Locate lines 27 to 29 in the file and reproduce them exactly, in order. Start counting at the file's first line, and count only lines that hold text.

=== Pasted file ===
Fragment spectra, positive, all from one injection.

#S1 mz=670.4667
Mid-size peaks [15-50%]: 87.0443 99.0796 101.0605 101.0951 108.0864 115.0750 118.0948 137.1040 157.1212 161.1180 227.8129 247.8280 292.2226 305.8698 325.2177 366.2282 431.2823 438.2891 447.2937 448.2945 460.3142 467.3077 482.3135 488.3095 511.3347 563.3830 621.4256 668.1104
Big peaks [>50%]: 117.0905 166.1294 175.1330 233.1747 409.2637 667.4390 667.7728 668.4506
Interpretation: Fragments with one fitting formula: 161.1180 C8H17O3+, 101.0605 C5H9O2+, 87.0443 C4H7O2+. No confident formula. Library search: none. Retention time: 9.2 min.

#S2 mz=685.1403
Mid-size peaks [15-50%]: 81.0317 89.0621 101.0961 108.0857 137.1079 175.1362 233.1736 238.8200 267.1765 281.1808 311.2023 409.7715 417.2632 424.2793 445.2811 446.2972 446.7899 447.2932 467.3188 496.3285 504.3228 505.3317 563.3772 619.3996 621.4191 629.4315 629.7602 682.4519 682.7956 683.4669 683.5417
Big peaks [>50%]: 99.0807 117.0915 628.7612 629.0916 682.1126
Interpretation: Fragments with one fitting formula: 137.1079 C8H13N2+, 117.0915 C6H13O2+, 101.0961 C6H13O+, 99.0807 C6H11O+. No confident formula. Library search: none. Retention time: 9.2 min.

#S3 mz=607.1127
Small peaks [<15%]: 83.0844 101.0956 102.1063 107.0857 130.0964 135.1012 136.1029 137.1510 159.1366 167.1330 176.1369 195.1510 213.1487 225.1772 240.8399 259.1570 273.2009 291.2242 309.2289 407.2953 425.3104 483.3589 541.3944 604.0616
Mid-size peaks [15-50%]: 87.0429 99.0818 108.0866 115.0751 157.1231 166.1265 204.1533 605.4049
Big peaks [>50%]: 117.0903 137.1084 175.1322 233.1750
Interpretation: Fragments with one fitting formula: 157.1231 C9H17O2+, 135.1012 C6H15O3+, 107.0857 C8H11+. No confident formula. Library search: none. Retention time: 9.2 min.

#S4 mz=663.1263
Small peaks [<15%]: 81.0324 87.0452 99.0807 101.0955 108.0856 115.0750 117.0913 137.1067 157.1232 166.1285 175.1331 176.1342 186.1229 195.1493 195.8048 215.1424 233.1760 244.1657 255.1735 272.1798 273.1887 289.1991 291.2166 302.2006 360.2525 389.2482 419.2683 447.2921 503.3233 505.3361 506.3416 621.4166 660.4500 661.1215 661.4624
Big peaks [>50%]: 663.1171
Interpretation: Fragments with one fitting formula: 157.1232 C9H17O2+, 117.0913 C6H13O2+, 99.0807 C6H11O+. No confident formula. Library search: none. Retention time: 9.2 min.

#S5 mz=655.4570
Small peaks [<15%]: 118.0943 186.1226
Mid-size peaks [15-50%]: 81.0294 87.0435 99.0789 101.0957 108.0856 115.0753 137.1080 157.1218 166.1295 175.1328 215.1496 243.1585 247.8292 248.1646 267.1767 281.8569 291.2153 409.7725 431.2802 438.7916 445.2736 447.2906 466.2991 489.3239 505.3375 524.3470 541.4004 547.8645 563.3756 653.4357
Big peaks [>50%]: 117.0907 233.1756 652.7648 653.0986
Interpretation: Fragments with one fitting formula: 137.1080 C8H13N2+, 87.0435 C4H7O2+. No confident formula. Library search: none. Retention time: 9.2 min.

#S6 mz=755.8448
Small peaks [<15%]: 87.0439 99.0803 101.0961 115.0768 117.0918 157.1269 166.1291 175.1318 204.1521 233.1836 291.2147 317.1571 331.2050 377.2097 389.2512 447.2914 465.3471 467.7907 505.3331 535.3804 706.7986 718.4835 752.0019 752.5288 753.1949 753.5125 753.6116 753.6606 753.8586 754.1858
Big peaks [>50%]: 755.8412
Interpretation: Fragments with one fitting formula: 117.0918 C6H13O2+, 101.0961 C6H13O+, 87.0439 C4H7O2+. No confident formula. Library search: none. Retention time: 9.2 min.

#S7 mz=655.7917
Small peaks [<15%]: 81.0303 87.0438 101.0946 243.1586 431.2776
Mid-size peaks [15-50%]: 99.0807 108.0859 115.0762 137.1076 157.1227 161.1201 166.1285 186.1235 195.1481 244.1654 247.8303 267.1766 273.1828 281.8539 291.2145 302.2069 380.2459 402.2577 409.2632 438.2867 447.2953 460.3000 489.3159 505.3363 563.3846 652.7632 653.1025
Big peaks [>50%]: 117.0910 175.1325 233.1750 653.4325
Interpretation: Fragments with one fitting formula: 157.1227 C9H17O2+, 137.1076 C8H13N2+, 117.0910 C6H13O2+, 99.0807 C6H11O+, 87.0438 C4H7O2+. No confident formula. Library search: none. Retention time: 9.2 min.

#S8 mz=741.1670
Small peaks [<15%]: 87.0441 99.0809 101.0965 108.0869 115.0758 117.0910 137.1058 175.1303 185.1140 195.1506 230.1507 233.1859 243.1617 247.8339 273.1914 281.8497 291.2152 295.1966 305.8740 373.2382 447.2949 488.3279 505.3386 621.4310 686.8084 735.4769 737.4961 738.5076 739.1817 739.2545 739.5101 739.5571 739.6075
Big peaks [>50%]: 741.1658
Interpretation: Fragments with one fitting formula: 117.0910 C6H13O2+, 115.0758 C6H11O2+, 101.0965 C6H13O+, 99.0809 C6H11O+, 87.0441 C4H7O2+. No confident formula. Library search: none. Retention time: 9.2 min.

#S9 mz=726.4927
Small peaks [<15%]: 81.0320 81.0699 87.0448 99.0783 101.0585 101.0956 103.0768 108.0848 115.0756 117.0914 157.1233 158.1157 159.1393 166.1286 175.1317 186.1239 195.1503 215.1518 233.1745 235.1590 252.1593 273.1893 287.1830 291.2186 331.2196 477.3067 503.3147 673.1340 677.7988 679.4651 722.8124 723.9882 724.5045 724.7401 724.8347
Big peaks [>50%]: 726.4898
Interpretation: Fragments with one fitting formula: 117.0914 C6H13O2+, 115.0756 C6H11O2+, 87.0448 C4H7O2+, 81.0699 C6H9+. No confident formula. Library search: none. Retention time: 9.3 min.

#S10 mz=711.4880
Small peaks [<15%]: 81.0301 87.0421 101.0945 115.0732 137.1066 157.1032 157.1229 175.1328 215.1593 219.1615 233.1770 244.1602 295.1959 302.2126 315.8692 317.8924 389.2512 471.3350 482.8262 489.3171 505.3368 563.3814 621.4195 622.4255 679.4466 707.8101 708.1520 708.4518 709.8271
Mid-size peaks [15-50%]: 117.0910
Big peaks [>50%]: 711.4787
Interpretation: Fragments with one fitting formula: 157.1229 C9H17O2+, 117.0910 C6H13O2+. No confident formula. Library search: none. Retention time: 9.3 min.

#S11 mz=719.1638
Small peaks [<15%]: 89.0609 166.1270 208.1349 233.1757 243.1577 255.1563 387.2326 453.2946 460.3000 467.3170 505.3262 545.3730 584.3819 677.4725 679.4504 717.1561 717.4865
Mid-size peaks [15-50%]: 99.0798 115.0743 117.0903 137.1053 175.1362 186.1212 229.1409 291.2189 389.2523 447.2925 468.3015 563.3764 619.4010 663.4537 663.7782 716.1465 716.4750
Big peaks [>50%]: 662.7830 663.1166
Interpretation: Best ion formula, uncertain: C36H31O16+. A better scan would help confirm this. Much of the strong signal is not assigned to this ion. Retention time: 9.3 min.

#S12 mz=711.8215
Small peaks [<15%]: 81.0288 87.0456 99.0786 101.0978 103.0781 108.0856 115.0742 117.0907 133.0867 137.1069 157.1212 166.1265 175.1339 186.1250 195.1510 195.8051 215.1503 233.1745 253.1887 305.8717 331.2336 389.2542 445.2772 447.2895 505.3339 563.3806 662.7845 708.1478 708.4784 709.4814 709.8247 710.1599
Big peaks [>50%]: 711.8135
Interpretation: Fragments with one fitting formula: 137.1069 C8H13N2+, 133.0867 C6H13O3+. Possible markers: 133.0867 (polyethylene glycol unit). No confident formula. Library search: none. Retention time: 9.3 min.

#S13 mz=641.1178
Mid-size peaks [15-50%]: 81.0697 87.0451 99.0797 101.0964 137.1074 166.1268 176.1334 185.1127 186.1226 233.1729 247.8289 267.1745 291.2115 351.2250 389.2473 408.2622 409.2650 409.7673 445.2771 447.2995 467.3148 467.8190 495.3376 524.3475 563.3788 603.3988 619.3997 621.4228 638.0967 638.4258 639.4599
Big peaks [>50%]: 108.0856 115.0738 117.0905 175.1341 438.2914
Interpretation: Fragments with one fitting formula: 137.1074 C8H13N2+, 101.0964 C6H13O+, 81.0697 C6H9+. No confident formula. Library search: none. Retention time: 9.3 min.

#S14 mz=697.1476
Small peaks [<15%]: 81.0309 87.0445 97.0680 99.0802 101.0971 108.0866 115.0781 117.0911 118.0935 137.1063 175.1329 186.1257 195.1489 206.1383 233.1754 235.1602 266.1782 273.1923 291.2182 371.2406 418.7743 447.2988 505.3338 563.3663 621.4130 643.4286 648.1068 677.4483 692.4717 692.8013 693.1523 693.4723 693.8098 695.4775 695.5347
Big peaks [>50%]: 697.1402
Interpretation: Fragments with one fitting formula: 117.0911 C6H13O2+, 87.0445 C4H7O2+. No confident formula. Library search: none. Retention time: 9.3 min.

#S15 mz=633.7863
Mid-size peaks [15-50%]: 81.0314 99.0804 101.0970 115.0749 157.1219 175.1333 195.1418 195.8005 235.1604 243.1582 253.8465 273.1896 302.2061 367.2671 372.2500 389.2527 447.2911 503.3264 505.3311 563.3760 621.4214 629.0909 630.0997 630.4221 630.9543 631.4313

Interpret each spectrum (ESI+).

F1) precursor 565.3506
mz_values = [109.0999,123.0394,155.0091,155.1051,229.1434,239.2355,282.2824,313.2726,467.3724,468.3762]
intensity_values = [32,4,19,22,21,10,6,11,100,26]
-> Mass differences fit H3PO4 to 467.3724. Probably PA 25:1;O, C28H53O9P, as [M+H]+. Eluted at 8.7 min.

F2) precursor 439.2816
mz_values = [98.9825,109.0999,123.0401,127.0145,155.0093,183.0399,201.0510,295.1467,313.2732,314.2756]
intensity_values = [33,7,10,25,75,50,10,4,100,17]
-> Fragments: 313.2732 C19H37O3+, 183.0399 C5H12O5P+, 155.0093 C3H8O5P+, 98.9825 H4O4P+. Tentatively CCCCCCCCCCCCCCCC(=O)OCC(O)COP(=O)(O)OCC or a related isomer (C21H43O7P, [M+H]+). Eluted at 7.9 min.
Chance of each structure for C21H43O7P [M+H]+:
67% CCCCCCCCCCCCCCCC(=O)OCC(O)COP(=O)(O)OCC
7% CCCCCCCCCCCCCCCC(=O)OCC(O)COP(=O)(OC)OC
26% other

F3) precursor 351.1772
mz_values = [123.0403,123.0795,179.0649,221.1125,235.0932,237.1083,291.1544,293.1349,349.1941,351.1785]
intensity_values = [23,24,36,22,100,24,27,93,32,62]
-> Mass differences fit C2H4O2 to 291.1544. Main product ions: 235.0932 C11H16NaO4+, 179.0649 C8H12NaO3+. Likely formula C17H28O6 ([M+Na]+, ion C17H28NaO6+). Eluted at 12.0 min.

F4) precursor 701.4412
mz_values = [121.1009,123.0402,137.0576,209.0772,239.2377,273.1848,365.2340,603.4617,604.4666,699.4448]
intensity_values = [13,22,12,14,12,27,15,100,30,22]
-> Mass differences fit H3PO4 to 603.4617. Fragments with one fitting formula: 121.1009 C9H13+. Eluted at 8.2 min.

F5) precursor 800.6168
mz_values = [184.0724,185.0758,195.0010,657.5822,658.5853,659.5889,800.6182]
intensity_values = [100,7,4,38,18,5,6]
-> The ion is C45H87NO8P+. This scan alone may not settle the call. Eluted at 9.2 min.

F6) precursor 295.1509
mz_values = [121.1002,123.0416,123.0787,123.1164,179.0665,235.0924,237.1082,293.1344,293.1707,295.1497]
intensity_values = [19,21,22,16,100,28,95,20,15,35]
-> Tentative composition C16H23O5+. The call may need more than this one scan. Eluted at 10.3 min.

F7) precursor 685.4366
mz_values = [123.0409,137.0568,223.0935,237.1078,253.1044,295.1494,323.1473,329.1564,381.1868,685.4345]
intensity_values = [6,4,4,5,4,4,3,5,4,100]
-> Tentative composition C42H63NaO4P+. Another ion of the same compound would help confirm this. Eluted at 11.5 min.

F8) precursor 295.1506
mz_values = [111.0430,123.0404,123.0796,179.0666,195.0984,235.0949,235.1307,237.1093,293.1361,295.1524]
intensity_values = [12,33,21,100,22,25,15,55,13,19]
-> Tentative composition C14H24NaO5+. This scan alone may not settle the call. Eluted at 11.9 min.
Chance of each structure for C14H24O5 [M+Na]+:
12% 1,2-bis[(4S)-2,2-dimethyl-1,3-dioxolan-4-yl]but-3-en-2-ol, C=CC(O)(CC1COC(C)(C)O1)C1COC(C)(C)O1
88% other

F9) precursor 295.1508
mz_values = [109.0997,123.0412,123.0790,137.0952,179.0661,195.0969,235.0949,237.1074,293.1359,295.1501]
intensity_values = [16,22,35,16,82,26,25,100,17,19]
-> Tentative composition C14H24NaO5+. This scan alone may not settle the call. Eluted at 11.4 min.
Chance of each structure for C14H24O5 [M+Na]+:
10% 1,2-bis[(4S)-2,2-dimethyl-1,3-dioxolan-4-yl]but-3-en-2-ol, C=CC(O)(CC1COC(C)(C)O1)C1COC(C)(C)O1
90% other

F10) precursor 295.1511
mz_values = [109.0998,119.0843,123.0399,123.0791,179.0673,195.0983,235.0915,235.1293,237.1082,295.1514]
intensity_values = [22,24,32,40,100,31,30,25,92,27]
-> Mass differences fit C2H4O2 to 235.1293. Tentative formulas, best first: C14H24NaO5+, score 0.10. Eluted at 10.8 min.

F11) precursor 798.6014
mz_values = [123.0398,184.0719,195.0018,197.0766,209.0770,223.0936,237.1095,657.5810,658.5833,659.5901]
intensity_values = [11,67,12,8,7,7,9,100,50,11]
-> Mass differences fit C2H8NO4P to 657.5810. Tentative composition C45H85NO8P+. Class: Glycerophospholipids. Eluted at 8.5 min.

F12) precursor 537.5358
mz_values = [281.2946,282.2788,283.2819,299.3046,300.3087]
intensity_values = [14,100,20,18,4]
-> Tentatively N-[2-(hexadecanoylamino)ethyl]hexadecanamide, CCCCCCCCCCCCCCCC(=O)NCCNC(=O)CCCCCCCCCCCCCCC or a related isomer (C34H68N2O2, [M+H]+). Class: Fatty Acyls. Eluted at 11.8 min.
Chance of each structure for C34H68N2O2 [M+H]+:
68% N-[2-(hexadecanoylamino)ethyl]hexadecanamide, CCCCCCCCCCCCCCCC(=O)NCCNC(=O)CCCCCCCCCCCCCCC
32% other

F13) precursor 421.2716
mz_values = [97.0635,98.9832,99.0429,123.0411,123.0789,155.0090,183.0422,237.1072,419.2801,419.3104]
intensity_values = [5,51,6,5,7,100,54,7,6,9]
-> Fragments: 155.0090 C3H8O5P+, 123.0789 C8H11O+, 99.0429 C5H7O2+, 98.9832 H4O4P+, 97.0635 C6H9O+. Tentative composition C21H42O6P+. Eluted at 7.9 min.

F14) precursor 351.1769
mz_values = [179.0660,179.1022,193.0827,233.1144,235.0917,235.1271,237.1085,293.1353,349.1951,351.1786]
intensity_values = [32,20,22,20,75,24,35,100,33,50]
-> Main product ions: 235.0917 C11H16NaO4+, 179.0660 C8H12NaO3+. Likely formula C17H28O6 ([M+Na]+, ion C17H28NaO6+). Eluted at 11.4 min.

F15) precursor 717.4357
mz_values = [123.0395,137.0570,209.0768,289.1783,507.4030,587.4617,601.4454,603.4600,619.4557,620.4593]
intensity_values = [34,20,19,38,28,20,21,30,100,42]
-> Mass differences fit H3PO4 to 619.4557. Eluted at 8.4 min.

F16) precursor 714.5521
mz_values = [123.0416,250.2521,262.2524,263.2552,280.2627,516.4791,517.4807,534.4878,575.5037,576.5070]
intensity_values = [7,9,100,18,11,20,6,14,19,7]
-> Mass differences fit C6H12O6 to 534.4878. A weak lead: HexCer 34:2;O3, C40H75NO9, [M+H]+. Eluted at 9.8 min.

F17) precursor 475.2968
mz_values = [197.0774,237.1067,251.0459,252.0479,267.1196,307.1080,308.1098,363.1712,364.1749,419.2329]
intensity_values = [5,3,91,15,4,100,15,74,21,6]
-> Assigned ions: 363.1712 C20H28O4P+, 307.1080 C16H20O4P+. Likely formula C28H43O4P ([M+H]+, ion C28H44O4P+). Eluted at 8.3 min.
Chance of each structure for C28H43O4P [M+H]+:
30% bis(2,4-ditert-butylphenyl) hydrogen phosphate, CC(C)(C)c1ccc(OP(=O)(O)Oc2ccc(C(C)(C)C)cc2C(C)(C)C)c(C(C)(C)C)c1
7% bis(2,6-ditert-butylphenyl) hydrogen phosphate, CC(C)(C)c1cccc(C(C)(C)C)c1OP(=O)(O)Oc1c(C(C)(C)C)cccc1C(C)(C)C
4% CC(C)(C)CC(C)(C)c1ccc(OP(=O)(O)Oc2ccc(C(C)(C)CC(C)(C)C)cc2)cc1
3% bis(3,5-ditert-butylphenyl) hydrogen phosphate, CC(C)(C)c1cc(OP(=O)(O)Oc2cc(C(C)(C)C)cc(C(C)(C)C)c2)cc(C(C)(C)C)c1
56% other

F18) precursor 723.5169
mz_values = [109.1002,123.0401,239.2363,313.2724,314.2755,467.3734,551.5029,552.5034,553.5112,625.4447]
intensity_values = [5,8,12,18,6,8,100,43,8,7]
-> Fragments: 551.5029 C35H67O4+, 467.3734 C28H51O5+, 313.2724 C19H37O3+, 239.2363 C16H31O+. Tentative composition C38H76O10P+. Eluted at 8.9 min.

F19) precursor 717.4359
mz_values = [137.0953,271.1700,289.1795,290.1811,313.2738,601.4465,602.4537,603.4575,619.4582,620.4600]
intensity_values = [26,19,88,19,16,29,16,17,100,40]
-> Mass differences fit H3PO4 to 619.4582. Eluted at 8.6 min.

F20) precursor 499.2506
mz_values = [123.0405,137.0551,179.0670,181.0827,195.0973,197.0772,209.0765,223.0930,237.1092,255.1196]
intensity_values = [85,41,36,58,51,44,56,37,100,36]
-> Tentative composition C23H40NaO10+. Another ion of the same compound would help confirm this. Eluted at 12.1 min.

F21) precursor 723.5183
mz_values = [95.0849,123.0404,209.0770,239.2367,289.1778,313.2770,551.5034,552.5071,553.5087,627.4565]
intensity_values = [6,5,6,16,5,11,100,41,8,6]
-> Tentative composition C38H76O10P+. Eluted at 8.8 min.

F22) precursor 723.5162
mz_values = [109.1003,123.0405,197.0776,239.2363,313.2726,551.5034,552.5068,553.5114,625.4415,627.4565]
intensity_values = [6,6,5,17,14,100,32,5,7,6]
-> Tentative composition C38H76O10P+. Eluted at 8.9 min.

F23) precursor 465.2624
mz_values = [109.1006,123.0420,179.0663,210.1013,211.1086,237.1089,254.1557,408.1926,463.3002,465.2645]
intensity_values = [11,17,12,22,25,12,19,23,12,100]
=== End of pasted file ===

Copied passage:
Interpretation: Fragments with one fitting formula: 117.0918 C6H13O2+, 101.0961 C6H13O+, 87.0439 C4H7O2+. No confident formula. Library search: none. Retention time: 9.2 min.

#S7 mz=655.7917
Small peaks [<15%]: 81.0303 87.0438 101.0946 243.1586 431.2776